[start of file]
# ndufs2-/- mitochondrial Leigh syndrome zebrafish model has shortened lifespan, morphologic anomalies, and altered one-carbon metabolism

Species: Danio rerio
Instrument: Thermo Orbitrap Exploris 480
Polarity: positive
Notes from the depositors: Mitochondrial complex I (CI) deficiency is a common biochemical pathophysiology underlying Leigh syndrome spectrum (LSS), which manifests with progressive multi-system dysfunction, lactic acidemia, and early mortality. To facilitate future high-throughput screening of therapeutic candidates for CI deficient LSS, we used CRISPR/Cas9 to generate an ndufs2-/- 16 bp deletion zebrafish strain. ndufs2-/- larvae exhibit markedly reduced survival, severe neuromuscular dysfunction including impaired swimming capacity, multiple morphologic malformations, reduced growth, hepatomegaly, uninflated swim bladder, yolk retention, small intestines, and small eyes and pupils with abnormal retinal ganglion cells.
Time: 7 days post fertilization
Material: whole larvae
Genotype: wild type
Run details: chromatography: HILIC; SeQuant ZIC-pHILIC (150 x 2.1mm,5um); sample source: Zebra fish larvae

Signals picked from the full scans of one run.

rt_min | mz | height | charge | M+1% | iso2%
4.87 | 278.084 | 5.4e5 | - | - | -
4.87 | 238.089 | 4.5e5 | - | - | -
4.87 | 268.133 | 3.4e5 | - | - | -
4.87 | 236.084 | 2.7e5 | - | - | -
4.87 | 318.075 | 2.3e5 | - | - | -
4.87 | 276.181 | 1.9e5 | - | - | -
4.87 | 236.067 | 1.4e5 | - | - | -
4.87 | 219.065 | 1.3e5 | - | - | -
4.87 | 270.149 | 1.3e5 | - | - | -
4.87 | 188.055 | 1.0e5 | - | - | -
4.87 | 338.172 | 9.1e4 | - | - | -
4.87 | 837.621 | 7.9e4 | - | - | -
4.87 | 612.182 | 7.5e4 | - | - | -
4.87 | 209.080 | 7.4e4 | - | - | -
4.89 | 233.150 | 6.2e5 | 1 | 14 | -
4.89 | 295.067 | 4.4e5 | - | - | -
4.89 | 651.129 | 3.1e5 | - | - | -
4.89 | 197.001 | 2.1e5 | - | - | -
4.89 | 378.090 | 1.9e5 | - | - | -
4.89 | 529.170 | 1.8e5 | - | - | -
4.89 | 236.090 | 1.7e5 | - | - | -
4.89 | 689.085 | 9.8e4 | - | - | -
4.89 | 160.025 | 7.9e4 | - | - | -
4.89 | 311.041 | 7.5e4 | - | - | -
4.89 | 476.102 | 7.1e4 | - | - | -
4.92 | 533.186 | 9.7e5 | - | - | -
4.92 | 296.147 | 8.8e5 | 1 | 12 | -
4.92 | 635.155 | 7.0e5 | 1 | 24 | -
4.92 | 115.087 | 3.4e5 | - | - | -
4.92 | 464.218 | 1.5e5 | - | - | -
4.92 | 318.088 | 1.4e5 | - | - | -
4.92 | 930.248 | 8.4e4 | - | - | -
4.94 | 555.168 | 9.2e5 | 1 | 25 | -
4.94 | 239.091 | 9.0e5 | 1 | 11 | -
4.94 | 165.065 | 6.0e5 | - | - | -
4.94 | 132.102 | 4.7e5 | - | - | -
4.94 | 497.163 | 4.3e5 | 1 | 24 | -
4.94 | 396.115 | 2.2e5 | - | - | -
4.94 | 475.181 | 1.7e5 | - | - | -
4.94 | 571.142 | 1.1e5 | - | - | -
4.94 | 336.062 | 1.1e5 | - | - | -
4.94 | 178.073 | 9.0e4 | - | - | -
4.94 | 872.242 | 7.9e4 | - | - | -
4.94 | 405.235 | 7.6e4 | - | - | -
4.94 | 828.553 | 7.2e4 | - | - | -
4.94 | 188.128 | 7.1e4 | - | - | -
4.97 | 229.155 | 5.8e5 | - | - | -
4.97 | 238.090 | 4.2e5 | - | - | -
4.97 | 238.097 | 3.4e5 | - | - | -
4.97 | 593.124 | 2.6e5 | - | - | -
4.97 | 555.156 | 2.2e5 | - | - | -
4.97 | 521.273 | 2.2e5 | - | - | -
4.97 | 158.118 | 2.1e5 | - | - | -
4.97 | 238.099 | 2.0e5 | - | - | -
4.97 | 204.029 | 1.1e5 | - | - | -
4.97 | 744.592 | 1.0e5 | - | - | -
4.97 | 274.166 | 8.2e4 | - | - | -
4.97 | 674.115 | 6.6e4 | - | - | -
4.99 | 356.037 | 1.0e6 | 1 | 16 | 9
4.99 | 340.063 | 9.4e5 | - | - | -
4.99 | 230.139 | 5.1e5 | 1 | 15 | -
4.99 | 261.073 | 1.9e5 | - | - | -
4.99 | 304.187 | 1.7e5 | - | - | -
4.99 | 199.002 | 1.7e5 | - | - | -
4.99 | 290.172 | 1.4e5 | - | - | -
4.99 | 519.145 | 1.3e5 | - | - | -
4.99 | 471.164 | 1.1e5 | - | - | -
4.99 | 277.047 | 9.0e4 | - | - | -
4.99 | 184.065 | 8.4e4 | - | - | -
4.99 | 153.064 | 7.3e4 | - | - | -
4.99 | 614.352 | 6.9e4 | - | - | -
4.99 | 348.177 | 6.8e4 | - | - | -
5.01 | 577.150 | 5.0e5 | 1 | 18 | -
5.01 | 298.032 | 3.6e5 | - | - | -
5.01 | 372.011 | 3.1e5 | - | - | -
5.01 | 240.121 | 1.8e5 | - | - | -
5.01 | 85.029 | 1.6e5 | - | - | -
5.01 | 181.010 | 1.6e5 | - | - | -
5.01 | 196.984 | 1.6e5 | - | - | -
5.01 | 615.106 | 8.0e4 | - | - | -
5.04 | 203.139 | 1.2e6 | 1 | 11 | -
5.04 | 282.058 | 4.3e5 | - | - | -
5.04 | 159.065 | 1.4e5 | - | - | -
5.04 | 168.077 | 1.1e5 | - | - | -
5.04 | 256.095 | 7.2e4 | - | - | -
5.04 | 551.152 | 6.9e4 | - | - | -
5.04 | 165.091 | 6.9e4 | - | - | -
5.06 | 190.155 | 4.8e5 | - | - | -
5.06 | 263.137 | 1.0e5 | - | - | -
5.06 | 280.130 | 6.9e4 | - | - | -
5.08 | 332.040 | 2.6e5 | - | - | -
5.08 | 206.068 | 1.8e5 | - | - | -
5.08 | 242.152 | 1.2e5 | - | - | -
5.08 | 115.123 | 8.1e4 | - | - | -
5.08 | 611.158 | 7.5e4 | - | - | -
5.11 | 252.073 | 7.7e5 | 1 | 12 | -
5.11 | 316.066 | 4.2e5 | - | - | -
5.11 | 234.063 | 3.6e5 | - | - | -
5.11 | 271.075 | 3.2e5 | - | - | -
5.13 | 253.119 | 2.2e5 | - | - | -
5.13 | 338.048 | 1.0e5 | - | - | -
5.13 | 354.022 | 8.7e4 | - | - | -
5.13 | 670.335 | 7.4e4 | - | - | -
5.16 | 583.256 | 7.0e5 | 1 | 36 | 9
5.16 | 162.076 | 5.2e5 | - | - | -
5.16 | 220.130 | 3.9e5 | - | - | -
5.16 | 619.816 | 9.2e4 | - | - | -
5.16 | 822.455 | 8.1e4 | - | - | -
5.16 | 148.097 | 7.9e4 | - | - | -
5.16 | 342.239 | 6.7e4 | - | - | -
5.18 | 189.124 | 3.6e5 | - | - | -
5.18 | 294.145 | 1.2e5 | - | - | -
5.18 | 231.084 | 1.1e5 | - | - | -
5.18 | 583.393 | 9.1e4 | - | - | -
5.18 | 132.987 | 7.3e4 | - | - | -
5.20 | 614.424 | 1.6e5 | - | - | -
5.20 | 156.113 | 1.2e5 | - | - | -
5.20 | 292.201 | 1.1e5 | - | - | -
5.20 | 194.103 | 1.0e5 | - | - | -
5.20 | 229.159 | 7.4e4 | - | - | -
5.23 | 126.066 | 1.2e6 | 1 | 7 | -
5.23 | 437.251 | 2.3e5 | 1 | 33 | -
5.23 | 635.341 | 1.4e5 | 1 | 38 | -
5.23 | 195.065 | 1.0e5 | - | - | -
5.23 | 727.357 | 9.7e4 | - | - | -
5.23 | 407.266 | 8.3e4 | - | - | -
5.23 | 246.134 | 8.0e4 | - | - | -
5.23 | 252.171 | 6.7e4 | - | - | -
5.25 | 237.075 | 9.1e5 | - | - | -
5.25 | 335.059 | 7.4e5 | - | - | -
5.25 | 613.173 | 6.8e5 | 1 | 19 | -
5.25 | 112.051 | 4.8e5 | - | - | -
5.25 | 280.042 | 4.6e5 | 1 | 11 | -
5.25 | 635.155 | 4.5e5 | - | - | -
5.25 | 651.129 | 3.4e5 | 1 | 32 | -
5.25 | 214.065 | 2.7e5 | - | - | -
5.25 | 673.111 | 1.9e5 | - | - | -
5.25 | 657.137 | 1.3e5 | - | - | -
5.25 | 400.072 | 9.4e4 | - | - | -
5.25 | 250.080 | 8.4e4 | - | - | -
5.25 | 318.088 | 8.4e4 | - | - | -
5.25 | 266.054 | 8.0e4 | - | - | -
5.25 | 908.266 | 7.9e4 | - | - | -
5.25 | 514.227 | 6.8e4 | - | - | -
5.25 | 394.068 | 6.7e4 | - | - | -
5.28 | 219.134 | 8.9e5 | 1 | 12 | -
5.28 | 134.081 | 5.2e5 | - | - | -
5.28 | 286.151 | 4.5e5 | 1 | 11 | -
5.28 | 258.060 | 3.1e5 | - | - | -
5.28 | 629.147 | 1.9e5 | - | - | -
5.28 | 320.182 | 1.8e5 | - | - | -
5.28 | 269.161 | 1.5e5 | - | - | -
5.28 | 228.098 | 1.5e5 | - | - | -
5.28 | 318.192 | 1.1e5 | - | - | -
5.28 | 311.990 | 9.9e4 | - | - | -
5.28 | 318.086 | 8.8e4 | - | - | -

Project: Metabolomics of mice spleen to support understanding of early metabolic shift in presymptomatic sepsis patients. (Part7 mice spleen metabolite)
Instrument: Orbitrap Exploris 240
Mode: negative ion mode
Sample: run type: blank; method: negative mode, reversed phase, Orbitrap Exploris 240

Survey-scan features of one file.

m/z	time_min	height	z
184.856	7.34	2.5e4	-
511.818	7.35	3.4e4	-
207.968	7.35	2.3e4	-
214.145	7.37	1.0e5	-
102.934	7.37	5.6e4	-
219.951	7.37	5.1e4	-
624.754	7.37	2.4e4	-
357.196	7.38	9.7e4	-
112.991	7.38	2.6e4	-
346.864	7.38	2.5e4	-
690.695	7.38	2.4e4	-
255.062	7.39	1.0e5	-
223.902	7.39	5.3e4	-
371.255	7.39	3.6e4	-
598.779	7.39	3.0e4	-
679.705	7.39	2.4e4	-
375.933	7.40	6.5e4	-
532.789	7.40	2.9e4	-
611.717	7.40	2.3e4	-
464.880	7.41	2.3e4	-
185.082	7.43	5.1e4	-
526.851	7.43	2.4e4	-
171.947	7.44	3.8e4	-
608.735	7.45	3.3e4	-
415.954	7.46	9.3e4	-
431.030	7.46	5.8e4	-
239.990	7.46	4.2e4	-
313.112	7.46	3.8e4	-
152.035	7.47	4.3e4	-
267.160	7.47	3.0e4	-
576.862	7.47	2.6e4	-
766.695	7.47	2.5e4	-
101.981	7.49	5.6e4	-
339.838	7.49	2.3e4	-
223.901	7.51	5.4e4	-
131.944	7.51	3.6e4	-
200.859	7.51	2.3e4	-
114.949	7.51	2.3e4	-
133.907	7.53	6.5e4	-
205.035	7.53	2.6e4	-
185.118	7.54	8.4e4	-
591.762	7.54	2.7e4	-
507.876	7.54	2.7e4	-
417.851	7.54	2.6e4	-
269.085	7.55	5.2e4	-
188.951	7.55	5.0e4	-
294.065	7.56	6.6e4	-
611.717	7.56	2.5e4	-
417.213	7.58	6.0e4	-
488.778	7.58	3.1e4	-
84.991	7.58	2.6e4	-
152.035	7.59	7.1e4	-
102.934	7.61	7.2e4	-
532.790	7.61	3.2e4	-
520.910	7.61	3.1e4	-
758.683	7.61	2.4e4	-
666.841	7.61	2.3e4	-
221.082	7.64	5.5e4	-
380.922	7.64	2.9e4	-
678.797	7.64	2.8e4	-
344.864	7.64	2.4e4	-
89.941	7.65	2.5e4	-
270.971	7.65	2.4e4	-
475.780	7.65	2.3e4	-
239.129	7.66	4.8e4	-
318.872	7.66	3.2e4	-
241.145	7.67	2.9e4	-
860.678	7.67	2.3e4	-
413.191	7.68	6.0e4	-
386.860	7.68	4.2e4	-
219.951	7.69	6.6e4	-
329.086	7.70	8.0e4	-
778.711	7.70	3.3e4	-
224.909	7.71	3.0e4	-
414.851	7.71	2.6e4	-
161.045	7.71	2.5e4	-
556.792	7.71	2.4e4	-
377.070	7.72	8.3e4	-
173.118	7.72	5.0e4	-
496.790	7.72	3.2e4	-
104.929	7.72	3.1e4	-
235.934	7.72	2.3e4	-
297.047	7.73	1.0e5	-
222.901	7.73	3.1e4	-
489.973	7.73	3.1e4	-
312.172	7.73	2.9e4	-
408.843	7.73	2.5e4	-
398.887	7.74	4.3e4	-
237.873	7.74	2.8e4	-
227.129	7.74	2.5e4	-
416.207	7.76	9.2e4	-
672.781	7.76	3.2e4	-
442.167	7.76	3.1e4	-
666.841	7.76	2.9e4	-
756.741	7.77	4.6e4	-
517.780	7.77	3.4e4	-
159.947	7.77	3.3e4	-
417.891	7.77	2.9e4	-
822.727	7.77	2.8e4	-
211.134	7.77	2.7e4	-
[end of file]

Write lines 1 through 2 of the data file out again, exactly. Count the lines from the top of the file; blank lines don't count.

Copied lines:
# ndufs2-/- mitochondrial Leigh syndrome zebrafish model has shortened lifespan, morphologic anomalies, and altered one-carbon metabolism

Species: Danio rerio